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Drug addict dad converted Stoke-on-Trent home into cannabis factory



Drug addict dad converted Stoke-on-Trent home into cannabis factory



David Mason grew the plants to write off his £3,000 drug debt



David Mason


Drug-user David Mason grew thousands of pounds of cannabis in his Stoke-on-Trent home.

The 34-year-old was arrested after police raided his Baddeley Green address.

Officers discovered a drugs factory with a total of 35 plants.

Now Mason has been handed a 10-month prison sentence suspended for 18 months at Stoke-on-Trent Crown Court.

Prosecutor Paul Spratt said police visited the defendant's property on January 30 last year.

He said: "He was growing 35 plants and anticipated a financial gain from the cannabis to write off his £3,000 debt. 


"Somebody bypassed the electricity in the street causing significant disturbance. In interview he said it was for personal use and he was uncooperative in every sense.

"We will order forfeiture and destruction of the plants."

Mason, who now lives in Noble Street, Wem, Shropshire, pleaded guilty to producing cannabis.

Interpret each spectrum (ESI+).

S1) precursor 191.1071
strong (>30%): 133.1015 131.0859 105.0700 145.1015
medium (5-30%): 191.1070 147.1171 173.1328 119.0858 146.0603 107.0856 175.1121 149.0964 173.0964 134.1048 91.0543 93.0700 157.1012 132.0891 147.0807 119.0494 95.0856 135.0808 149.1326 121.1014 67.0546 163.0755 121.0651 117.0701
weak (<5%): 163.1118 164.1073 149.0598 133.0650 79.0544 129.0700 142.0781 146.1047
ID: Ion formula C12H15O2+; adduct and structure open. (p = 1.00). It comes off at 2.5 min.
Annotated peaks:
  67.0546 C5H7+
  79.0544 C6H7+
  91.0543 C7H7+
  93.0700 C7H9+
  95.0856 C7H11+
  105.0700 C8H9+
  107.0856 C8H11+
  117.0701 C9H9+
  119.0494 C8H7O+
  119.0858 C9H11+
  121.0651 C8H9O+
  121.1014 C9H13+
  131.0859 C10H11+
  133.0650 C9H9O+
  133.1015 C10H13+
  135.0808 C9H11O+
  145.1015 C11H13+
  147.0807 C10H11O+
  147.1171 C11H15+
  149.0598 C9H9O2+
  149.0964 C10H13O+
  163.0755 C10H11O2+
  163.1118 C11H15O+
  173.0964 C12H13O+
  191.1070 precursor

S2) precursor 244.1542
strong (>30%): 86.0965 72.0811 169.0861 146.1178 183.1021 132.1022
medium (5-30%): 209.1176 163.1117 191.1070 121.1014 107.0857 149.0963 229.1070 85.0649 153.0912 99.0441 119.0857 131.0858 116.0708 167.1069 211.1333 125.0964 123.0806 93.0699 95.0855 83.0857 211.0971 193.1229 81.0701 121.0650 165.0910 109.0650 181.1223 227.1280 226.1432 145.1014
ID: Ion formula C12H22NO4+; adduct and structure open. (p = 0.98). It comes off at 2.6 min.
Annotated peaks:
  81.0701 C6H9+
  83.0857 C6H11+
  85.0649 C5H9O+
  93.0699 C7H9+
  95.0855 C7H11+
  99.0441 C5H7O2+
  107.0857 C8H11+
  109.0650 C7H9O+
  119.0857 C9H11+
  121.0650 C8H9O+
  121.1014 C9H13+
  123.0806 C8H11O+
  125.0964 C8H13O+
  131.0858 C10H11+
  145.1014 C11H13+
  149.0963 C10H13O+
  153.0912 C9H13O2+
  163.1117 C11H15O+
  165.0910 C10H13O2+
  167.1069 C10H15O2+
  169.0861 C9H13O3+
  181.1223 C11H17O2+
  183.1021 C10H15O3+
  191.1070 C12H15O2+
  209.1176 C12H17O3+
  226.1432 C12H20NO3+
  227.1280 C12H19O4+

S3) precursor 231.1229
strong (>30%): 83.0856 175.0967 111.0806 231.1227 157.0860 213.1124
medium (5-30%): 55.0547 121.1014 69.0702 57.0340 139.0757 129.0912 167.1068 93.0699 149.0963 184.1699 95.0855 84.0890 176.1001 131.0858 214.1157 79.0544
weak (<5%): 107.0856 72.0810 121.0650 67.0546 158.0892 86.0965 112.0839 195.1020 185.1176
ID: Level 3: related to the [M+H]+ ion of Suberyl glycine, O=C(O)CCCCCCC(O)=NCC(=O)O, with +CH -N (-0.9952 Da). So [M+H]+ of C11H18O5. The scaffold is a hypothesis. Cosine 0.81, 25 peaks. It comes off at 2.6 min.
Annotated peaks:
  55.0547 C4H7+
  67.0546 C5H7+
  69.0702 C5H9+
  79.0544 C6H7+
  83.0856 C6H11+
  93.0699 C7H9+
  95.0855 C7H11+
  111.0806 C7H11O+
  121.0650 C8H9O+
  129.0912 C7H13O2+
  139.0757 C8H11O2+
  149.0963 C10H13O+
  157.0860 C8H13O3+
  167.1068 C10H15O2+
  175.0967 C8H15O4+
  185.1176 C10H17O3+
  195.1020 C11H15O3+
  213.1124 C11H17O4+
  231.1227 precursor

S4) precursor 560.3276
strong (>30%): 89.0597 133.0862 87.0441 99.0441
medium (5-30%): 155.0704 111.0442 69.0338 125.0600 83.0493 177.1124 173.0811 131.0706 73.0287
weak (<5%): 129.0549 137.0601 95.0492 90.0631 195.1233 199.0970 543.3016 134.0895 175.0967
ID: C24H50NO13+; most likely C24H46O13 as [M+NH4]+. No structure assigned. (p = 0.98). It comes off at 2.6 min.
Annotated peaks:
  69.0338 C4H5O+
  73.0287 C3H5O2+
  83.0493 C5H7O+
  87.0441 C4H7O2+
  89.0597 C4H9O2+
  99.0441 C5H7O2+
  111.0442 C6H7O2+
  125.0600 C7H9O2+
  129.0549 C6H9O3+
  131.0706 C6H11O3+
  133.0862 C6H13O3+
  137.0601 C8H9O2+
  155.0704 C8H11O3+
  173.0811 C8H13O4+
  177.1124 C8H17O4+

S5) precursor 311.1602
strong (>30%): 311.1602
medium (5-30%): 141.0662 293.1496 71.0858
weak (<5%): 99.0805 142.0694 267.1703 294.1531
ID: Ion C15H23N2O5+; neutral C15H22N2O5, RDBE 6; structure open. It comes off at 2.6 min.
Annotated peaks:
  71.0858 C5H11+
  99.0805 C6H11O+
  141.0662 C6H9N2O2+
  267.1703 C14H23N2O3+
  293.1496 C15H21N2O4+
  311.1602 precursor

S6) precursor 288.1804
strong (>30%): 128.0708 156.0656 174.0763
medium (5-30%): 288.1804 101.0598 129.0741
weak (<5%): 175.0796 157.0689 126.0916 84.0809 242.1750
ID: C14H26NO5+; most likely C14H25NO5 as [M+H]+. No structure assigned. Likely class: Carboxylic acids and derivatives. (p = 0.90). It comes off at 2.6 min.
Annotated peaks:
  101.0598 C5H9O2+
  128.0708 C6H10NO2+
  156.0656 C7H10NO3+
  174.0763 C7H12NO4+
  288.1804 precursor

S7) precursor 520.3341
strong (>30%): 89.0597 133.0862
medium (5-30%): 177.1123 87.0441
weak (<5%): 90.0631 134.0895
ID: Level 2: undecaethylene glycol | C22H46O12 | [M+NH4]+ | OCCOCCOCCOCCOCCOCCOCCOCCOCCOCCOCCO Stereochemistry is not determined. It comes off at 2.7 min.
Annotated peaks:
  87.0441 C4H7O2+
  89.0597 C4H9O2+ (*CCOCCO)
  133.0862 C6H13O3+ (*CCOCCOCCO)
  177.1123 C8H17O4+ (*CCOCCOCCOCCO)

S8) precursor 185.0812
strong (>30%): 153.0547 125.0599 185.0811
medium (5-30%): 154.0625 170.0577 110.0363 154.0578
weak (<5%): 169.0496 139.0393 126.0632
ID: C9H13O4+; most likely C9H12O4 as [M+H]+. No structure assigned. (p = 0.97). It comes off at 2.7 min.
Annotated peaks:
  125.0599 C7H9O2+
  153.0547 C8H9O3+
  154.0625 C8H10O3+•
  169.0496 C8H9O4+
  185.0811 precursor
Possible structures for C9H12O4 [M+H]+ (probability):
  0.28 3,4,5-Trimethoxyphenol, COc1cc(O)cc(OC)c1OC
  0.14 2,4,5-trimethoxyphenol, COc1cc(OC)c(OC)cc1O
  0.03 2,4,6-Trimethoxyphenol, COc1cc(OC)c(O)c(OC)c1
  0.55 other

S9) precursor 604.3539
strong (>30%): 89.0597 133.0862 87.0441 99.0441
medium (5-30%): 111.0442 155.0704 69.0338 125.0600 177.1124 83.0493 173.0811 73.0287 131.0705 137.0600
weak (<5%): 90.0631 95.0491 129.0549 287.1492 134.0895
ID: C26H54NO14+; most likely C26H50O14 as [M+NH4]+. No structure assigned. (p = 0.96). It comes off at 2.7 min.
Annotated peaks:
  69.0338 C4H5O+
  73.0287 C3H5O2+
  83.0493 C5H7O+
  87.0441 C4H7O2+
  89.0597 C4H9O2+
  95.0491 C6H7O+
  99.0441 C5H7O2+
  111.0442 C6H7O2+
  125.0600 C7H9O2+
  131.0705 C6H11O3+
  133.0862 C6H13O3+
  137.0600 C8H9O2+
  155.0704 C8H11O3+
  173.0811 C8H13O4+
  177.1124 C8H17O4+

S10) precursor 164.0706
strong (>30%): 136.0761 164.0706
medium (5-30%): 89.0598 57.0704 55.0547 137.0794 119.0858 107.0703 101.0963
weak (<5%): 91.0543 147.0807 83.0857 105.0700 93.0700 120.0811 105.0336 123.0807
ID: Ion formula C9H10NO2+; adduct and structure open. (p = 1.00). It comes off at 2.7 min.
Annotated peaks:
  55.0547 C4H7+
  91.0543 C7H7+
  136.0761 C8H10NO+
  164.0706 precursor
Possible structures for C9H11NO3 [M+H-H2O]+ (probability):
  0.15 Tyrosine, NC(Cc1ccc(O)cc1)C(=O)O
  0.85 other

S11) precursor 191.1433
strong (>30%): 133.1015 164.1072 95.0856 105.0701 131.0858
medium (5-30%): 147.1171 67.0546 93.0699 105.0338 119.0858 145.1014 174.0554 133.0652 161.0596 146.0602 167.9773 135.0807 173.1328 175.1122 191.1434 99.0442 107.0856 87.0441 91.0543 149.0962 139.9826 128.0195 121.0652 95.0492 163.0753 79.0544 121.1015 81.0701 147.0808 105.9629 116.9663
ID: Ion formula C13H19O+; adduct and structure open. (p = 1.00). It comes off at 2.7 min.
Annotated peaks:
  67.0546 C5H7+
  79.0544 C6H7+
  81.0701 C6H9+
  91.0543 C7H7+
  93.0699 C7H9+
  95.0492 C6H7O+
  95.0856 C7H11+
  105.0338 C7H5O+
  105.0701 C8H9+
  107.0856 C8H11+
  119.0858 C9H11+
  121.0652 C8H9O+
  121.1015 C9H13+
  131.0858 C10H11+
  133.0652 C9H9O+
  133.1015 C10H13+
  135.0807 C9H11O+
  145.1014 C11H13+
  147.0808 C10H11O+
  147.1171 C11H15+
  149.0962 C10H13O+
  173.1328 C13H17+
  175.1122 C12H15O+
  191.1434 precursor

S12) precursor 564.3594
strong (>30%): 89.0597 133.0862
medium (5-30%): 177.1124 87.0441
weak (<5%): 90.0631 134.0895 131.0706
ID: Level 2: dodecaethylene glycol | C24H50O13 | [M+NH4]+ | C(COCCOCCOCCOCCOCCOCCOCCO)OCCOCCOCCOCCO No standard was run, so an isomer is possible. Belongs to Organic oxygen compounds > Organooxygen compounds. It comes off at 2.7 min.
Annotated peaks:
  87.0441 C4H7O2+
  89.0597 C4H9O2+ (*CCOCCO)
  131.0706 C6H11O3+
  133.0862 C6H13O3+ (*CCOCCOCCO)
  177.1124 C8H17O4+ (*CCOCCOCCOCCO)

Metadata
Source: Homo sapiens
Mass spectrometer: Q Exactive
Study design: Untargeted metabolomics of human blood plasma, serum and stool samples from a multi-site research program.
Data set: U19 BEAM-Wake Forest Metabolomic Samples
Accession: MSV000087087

The court heard that Mason was struggling with a drug problem at the time.

Mark Nicholls, mitigating, said: "It could have got worse, but it didn't and from the time he was arrested he has done all he can to correct things.


"His children were taken away from him and rather than dealing with that like he should have done, he took to taking a lot of drugs. He built up this debt. 

"He doesn't take any Class A drugs anymore and he has tried to right the wrongs. He now speaks to his children daily and sees them every other weekend.

"He's moved away to Shropshire, away from all of the people he was seeing and he has a new relationship. He's a hardworking father, take a chance on him."

Judge Paul Glenn told him: "You're 34-years-old, you have convictions going back to 2004. There are some significant gaps in your offending. 


"A gap from 2007 to 2011 and another gap up until 2018. You are capable of keeping out of trouble. When police attended this house, you were the tenancy of the house and inside police found 35 plants and a number of rooms had been converted with specialist lighting.

"When you were interviewed you chose to make no comment. You had ample opportunity to put forward the account that you now put forward that you were put up to it to clear a debt.

"The yield of this crop was significant, 3.67 kilos. You needed to pay off a drug debt of £3,000 and you agreed to grow the plants. You claim that you're now free of class A drugs.

"You did not in fact receive any money from your involvement but that was the motivation for this. You are holding down two jobs."

The defendant was also handed a 30-day rehabilitation activity requirement and 180 hours unpaid work.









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One one side a cross, my bet is there should be a tear on the other...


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